Anonymous posted on Thursday, June 24, 2004 - 6:51 am
I am specifying a multivariate LGC model with two variables measured at the same 5 time points. When I estimate the growth parameters as two separate models (i.e. model 1 for variable A and model 2 for variable B), I get different parameter estimates than if I estimate them in the same model. This doesn't make sense to me as the sample sizes are exactly the same i models 1 and 2 and I have no regressions between slopes and intercepts, only covariance paths. Any ideas why this is happening?
If you want the results to be the same, you would need to correlate each observed variable in each process with the observed variables in the other process. For example if the processes are a and b, you would need to correlate a1 with b1, b2, b3, b4, and b5; a2 with b1, b2, b3, b4, and b5, etc.
bmuthen posted on Thursday, June 24, 2004 - 9:41 am
Often when doing joint growth modeling of two concurrent growth processes, the two processes need to correlate not only via their growth factors but also via their concurrent residuals. The better-fitting the joint model is, the closer the results are likely to be to the model for each process.
Anonymous posted on Thursday, June 24, 2004 - 11:05 am
Thank you for prompt replies. Can I take it, then, that the separate model for each process is the best approximation of the true growth function? The reason I ask is that in the models fitted separately, I obtain non-significant quadratic term for one of the growth processes and non-significant variance for both the slope and the quadratic parameters. When I fit them in the concurrent model, these all become signficant which makes more substantive sense but does not fit so well.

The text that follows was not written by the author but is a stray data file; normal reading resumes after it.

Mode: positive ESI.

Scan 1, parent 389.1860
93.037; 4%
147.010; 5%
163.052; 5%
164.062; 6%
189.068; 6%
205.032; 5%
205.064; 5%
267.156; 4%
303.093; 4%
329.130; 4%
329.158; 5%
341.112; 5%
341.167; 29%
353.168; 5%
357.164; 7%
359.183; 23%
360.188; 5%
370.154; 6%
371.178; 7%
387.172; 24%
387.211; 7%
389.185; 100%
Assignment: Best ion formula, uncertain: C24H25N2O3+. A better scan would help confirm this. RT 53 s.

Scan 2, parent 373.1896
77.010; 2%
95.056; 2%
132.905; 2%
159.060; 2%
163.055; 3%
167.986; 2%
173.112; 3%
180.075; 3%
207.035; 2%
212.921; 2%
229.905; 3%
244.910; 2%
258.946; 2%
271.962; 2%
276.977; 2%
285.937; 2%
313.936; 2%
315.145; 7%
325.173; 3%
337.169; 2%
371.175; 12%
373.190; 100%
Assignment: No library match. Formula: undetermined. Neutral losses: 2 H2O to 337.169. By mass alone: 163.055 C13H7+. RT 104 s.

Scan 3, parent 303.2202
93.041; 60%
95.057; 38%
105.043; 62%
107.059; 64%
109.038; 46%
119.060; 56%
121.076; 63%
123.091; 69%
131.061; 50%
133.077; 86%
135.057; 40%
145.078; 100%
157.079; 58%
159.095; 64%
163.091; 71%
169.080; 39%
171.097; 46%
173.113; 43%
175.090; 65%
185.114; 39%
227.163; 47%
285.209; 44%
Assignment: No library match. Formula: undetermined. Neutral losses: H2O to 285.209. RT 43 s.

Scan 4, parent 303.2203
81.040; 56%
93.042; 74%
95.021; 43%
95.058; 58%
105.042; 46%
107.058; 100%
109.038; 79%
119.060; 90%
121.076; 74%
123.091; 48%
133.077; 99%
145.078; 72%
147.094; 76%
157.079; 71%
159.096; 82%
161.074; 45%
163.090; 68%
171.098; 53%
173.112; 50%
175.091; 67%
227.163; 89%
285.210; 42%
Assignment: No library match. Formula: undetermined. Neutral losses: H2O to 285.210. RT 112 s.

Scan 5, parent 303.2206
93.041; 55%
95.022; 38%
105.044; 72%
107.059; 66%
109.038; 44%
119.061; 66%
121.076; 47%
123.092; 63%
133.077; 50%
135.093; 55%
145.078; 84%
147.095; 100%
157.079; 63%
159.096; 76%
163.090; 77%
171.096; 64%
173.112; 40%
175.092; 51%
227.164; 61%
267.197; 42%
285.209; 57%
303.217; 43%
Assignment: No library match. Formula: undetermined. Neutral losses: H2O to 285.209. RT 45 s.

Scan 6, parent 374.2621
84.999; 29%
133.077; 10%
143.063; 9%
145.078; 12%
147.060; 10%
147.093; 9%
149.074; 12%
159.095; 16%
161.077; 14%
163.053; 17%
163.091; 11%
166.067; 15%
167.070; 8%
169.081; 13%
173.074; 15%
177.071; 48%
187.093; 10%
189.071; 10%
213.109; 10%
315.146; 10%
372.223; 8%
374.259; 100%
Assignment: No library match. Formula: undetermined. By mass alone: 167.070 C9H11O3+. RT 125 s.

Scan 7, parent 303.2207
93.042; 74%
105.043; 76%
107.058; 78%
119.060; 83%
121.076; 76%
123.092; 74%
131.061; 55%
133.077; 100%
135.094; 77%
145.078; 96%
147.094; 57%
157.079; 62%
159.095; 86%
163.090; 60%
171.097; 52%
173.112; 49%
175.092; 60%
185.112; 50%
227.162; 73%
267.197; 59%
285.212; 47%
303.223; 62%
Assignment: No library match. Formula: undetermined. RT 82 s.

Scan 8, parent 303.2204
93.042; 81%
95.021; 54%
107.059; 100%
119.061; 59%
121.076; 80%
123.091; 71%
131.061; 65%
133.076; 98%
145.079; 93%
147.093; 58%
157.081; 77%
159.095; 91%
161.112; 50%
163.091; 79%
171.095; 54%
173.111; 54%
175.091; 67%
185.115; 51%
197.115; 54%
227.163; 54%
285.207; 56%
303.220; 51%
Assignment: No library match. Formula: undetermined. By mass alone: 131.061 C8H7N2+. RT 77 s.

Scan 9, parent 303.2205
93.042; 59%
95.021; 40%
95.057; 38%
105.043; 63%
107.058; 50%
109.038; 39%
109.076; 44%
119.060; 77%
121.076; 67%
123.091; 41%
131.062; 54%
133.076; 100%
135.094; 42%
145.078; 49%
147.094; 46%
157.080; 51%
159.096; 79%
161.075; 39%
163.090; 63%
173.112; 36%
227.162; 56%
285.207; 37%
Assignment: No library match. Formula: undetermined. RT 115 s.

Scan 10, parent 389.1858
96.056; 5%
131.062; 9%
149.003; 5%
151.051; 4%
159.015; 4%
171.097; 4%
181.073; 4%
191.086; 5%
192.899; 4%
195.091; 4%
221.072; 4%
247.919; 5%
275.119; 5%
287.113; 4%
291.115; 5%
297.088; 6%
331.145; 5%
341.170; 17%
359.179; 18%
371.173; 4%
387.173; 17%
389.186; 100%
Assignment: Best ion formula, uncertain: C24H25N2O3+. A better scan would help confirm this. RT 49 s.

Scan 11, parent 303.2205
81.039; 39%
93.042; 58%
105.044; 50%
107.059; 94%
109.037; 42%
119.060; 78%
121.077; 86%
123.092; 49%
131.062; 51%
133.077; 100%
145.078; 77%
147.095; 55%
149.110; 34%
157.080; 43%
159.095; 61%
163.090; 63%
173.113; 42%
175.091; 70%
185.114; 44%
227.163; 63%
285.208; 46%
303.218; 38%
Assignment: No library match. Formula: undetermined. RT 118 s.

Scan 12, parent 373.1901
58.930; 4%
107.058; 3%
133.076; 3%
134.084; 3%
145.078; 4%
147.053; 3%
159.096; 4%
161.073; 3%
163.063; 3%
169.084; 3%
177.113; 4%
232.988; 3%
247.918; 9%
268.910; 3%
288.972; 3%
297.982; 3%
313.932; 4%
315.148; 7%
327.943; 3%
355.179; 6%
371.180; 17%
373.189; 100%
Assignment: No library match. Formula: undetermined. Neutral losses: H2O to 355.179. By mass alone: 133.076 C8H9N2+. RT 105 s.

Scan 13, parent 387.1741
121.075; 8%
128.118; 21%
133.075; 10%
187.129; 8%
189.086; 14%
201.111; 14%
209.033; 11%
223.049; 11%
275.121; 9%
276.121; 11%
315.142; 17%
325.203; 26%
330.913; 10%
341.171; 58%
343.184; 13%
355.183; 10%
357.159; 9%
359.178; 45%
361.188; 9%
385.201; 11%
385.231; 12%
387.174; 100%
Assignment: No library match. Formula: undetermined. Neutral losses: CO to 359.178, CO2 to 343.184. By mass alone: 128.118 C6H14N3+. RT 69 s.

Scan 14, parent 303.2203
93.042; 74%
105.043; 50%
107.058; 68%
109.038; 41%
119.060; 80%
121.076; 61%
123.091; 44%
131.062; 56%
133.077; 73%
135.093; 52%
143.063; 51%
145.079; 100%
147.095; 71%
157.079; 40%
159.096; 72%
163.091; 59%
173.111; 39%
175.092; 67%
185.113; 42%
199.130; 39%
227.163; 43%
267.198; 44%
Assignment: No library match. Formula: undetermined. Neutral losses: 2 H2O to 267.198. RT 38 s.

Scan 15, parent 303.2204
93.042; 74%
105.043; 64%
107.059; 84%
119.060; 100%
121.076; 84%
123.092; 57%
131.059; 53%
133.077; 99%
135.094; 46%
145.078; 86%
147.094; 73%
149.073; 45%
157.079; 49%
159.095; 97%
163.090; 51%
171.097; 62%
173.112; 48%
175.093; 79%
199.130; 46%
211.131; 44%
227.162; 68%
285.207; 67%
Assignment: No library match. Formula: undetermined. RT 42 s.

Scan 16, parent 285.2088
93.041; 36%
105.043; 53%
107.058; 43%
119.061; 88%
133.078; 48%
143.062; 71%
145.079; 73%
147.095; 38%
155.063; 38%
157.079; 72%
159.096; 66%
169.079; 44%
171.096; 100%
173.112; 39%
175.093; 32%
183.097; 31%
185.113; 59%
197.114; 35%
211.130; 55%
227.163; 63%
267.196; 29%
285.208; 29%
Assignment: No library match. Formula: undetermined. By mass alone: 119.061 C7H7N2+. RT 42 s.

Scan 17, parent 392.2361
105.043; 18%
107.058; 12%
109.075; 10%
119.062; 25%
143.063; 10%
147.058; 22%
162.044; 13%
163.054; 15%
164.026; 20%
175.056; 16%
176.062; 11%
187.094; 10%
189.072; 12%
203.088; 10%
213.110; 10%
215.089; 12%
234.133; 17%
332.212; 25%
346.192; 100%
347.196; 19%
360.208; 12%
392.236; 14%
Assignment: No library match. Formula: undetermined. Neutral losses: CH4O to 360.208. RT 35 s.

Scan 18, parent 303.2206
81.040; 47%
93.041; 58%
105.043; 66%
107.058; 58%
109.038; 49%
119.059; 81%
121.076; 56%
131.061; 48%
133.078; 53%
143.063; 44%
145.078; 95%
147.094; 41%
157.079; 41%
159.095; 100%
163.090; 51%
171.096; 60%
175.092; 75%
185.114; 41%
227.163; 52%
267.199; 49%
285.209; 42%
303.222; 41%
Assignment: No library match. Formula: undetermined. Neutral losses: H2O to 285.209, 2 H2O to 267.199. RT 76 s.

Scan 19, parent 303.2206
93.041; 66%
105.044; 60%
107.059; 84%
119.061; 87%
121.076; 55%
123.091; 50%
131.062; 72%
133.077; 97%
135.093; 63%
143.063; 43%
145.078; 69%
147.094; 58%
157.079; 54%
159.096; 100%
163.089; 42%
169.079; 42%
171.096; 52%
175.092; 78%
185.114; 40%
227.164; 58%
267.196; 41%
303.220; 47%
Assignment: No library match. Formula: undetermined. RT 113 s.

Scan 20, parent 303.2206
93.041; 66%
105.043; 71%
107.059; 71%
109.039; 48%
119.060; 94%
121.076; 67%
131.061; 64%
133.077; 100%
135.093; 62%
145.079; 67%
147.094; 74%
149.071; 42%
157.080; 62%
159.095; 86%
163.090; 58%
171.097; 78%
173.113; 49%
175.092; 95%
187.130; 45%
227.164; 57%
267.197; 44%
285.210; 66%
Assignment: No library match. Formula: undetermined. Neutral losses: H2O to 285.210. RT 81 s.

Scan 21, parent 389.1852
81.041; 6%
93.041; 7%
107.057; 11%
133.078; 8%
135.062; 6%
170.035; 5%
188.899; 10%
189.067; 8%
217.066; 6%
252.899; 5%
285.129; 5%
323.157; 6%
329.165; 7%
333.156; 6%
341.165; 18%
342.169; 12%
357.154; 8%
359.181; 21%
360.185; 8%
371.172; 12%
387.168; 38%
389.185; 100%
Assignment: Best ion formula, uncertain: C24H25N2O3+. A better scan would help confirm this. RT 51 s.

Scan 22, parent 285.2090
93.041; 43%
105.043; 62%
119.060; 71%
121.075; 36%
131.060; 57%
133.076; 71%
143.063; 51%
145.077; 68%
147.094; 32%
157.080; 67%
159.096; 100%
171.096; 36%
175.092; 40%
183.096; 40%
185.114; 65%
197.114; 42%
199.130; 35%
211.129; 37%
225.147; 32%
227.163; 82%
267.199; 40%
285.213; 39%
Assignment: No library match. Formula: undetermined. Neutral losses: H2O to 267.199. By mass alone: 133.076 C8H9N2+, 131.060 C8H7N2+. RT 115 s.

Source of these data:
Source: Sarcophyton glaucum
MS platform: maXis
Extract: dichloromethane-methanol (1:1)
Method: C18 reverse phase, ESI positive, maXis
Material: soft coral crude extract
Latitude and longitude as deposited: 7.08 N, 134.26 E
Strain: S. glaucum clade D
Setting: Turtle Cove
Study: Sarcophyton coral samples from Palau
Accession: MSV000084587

On a related matter, I am actually modelling British election panel data and am fitting growth curves for intended vote for each of the 2 main parties (if you are unfamiliar with UK politics, thinks of this as equivalent to Republican and Democrat). I have 2 questions about doing this: 1. is there a problem in that the 2 variables come from the same vote choice question and are, therefore, not independent (i.e. if you vote democrat, you can't also vote republican)? 2. How should I interpret the intercept and slope parameters in this instance? The intercept is zero, due to the model paramerterization for categorical outcomes but can I take the slope to be the growth in probability of voting for each party over the period of the panel? Many thanks,
Let me see if I understand this. You have 2 processes - let's call them y and z. Are you saying that when y_t = 1 as opposed to 0, z_t = 0 as opposed to 1? If so, there is really only one variable (one process). But I may misunderstand you.
Regarding the question in your first paragraph, if you have a well-fitting model for the joint processes, it can give better estimates for each process if the model is correct - this is due to using more information (cross-process info). But if the joint model is somewhat misspecified, you might do worse.
Anonymous posted on Friday, June 25, 2004 - 11:14 am
With regard to the first point, you could be 0 on both y and z simultaneously but not 1 on both y and z simultaneously. this is because y = democrat vote, z = republican vote, leaving x = 1 for other parties for which no process is being explicitly modeled.
I see. Then it sounds like there is one process which has an unordered categorical (nominal) outcome with 3 categories. Is that right?
Anonymous posted on Monday, June 28, 2004 - 3:57 am
Yes, I suppose that would be the best way to conceptualise it. Is there a way of modeling this kind of nominal outcome variable via growth modeling?
bmuthen posted on Monday, June 28, 2004 - 10:13 am
I am not familiar with literature on nominal growth modeling. But it seems possible to try this out in Mplus Version 3. One way to do this is to consider two-level modeling with time points nested within individuals (so the id variable is the cluster variable). Because Mplus does not yet allow for type=twolevel with nominal outcomes, you can use type=twolevel mixture where you fix threshold parameters at + and minus 15 to set the latent class variable c to be the same as your nominal (3-category) outcome variable. Then you can have 2 (only 2 since the 3rd category has coefficients standardized to zero) random intercepts that vary across individuals, and are correlated (correlating the processes in this way), and you can regress c#1 and c#2 on a time variable (fixed slopes for simplicity). So a bit complicated, but doable it seems.